Significance: Diabetes and other diseases that comprise the metabolic syndrome have reached epidemic proportions. Diabetic peripheral neuropathy (DPN) is the most prevalent complication of diabetes, affecting ~50% of diabetic patients. Characterized by chronic pain or loss of sensation, recurrent foot ulcerations, and risk for amputation, DPN is associated with significant morbidity and mortality. Mechanisms underlying DPN pathogenesis are complex and not well understood, and no effective treatments are available. Thus, an improved understanding of DPN pathogenesis is critical for the development of successful therapeutic options.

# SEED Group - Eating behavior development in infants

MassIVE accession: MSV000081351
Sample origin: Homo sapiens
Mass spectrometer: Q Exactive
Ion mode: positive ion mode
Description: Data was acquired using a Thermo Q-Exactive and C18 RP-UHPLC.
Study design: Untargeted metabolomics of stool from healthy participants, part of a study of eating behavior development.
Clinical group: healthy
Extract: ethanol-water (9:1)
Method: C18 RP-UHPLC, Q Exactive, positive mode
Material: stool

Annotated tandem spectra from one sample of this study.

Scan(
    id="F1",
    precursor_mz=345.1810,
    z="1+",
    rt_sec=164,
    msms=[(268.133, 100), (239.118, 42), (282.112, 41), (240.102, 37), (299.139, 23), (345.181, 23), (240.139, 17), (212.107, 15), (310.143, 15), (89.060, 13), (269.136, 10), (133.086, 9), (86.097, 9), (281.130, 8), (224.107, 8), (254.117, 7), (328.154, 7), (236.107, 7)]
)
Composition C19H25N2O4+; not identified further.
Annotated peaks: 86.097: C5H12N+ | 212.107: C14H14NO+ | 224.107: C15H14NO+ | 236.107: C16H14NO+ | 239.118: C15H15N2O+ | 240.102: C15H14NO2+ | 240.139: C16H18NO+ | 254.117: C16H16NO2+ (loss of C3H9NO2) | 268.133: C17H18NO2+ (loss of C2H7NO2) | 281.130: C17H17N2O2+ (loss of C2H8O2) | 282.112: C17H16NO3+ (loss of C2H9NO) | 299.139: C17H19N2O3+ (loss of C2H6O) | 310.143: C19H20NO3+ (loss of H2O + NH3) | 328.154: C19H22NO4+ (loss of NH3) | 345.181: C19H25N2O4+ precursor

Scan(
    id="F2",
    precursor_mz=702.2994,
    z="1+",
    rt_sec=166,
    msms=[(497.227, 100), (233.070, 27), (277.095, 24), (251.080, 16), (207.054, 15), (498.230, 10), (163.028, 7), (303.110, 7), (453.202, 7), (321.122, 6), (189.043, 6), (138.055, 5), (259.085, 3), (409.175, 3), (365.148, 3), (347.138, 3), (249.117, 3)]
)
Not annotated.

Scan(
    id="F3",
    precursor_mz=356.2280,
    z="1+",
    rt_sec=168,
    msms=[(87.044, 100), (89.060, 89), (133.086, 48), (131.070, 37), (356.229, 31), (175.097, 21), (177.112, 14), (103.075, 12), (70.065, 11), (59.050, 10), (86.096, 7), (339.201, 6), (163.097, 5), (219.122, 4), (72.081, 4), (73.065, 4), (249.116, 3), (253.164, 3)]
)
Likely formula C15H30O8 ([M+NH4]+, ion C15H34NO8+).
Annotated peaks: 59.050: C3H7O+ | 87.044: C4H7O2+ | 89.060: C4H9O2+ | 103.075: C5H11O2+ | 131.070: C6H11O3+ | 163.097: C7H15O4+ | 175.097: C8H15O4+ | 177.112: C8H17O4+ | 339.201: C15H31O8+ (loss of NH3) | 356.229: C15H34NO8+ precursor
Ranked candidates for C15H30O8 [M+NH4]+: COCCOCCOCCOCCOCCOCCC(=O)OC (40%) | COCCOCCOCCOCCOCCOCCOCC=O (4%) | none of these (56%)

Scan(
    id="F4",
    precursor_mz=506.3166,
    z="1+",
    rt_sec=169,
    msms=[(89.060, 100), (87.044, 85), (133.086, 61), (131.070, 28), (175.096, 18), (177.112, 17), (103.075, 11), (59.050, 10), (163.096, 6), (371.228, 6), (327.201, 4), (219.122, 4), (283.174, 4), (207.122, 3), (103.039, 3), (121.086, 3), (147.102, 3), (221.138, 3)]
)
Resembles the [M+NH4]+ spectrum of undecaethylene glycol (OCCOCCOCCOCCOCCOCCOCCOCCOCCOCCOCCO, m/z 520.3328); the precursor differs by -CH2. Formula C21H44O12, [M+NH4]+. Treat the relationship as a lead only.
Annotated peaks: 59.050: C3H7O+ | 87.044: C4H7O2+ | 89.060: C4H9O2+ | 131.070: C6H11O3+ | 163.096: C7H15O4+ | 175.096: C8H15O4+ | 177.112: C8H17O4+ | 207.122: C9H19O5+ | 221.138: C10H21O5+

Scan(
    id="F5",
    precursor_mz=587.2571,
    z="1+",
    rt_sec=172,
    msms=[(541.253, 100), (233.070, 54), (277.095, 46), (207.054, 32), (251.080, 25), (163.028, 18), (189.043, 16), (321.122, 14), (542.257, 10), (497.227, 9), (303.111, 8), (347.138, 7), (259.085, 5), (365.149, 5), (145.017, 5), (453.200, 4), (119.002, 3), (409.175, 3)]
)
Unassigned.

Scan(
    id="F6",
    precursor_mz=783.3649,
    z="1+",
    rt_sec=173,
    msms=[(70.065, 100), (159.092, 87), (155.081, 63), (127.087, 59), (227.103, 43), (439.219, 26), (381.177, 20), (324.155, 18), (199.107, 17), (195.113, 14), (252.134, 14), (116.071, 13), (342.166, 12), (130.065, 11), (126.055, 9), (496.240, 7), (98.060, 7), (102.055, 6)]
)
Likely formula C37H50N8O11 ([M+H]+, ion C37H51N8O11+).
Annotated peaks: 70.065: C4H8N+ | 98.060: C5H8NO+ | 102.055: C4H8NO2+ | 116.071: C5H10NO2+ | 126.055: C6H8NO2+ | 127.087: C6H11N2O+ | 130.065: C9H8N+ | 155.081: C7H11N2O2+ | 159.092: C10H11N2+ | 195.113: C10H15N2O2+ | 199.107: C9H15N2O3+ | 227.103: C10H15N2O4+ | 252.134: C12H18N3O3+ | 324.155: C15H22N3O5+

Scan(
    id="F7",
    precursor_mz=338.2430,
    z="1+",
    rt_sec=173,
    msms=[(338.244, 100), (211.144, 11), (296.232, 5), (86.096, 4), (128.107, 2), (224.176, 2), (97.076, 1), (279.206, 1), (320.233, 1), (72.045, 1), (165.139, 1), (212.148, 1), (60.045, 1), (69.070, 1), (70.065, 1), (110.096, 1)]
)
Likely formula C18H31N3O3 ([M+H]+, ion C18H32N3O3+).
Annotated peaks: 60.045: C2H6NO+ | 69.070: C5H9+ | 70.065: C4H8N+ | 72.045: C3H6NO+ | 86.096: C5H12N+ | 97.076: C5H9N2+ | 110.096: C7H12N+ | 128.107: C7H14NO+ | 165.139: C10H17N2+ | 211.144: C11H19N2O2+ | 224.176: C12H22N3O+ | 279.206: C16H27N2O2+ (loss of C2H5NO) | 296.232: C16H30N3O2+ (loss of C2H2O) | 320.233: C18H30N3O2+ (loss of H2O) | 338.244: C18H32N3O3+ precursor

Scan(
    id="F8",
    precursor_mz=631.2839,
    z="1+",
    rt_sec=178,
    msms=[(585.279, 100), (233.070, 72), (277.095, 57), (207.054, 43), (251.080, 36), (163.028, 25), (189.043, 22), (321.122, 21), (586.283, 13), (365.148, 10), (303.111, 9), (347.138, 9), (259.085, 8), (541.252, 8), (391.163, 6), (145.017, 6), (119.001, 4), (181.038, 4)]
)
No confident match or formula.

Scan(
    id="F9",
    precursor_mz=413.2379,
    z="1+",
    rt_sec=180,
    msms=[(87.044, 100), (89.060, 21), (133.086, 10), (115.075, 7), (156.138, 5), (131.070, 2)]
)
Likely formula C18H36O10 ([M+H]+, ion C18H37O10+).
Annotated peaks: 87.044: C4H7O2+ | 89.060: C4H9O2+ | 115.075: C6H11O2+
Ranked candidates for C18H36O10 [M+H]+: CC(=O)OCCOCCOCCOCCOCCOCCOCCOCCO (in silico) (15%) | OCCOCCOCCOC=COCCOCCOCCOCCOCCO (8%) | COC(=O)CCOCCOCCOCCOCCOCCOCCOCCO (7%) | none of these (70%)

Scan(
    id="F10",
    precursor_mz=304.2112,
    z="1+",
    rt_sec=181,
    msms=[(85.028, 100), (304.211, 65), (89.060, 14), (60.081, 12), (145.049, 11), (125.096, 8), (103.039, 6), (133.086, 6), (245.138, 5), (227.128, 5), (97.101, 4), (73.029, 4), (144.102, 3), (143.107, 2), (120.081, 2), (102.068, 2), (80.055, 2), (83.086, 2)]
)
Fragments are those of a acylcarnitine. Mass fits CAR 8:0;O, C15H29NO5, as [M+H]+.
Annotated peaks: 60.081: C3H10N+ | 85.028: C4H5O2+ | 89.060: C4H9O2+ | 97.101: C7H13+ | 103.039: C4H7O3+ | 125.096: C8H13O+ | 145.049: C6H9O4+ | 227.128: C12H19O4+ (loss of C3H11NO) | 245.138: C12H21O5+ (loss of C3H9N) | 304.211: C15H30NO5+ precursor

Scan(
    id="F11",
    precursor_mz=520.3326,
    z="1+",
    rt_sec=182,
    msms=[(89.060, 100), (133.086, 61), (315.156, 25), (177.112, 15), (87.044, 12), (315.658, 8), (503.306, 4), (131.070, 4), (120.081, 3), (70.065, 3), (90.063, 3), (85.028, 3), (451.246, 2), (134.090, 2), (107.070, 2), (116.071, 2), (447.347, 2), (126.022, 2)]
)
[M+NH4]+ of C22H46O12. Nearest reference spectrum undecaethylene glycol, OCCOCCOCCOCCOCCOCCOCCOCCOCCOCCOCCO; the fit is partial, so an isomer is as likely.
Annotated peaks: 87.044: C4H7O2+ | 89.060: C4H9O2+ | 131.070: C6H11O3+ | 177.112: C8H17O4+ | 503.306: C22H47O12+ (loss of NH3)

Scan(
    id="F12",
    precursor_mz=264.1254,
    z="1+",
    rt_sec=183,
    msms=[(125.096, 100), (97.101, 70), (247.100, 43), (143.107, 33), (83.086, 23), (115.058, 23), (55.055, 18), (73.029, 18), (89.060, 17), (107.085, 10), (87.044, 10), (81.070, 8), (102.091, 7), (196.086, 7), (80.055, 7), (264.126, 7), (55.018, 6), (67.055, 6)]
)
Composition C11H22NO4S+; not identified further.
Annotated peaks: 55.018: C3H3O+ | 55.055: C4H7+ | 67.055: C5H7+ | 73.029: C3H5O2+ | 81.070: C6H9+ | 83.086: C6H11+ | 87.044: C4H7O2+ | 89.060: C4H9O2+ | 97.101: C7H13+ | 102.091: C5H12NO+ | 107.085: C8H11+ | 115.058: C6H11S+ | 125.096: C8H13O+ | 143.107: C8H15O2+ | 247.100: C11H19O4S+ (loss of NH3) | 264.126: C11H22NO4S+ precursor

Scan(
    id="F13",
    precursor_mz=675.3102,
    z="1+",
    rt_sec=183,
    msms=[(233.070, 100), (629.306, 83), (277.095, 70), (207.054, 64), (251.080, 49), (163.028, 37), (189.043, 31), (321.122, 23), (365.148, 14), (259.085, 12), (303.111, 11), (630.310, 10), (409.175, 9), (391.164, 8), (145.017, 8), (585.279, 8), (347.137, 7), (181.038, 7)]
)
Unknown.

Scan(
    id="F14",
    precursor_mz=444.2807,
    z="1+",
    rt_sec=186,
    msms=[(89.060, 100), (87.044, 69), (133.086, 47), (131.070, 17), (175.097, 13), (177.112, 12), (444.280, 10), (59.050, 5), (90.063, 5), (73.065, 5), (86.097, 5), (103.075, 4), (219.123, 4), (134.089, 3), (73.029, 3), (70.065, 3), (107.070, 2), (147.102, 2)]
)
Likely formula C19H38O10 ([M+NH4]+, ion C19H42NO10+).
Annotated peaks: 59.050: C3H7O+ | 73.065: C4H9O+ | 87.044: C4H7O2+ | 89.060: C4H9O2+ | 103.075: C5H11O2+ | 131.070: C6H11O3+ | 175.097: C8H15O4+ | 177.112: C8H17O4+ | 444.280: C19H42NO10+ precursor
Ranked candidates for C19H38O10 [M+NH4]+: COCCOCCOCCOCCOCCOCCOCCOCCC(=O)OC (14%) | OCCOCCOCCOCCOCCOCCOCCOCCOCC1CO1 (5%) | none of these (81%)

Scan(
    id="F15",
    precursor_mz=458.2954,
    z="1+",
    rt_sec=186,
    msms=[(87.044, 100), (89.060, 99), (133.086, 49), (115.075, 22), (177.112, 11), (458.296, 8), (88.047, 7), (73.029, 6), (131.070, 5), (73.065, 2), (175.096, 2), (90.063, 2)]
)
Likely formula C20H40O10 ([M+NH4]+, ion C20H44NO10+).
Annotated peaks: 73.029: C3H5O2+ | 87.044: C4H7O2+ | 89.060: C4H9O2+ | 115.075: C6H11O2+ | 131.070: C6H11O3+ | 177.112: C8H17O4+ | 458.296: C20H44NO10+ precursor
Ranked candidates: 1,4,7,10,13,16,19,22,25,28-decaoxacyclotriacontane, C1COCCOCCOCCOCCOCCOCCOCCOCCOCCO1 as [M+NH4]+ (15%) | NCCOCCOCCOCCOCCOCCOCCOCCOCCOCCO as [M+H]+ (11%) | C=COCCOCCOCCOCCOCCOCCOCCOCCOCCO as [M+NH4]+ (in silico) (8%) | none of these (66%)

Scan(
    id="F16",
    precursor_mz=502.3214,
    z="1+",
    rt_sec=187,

Recent advances: Recent research implicates endoplasmic reticulum (ER) stress as a novel mechanism in the onset and progression of DPN. ER stress activates the unfolded protein response (UPR), a well-orchestrated signaling cascade responsible for relieving stress and restoring normal ER function.
Critical issues: During times of extreme or chronic stress, such as that associated with diabetes, the UPR may be insufficient to alleviate ER stress, resulting in apoptosis. Here, we discuss the potential role of ER stress in DPN, as well as evidence demonstrating how ER stress intersects with pathways involved in DPN development and progression. An improved understanding of how ER stress contributes to peripheral nerve dysfunction in diabetes will provide important insight into DPN pathogenesis.
Future directions: Future studies aimed at gaining the necessary insight into ER stress in DPN pathogenesis will ultimately facilitate the development of novel therapies.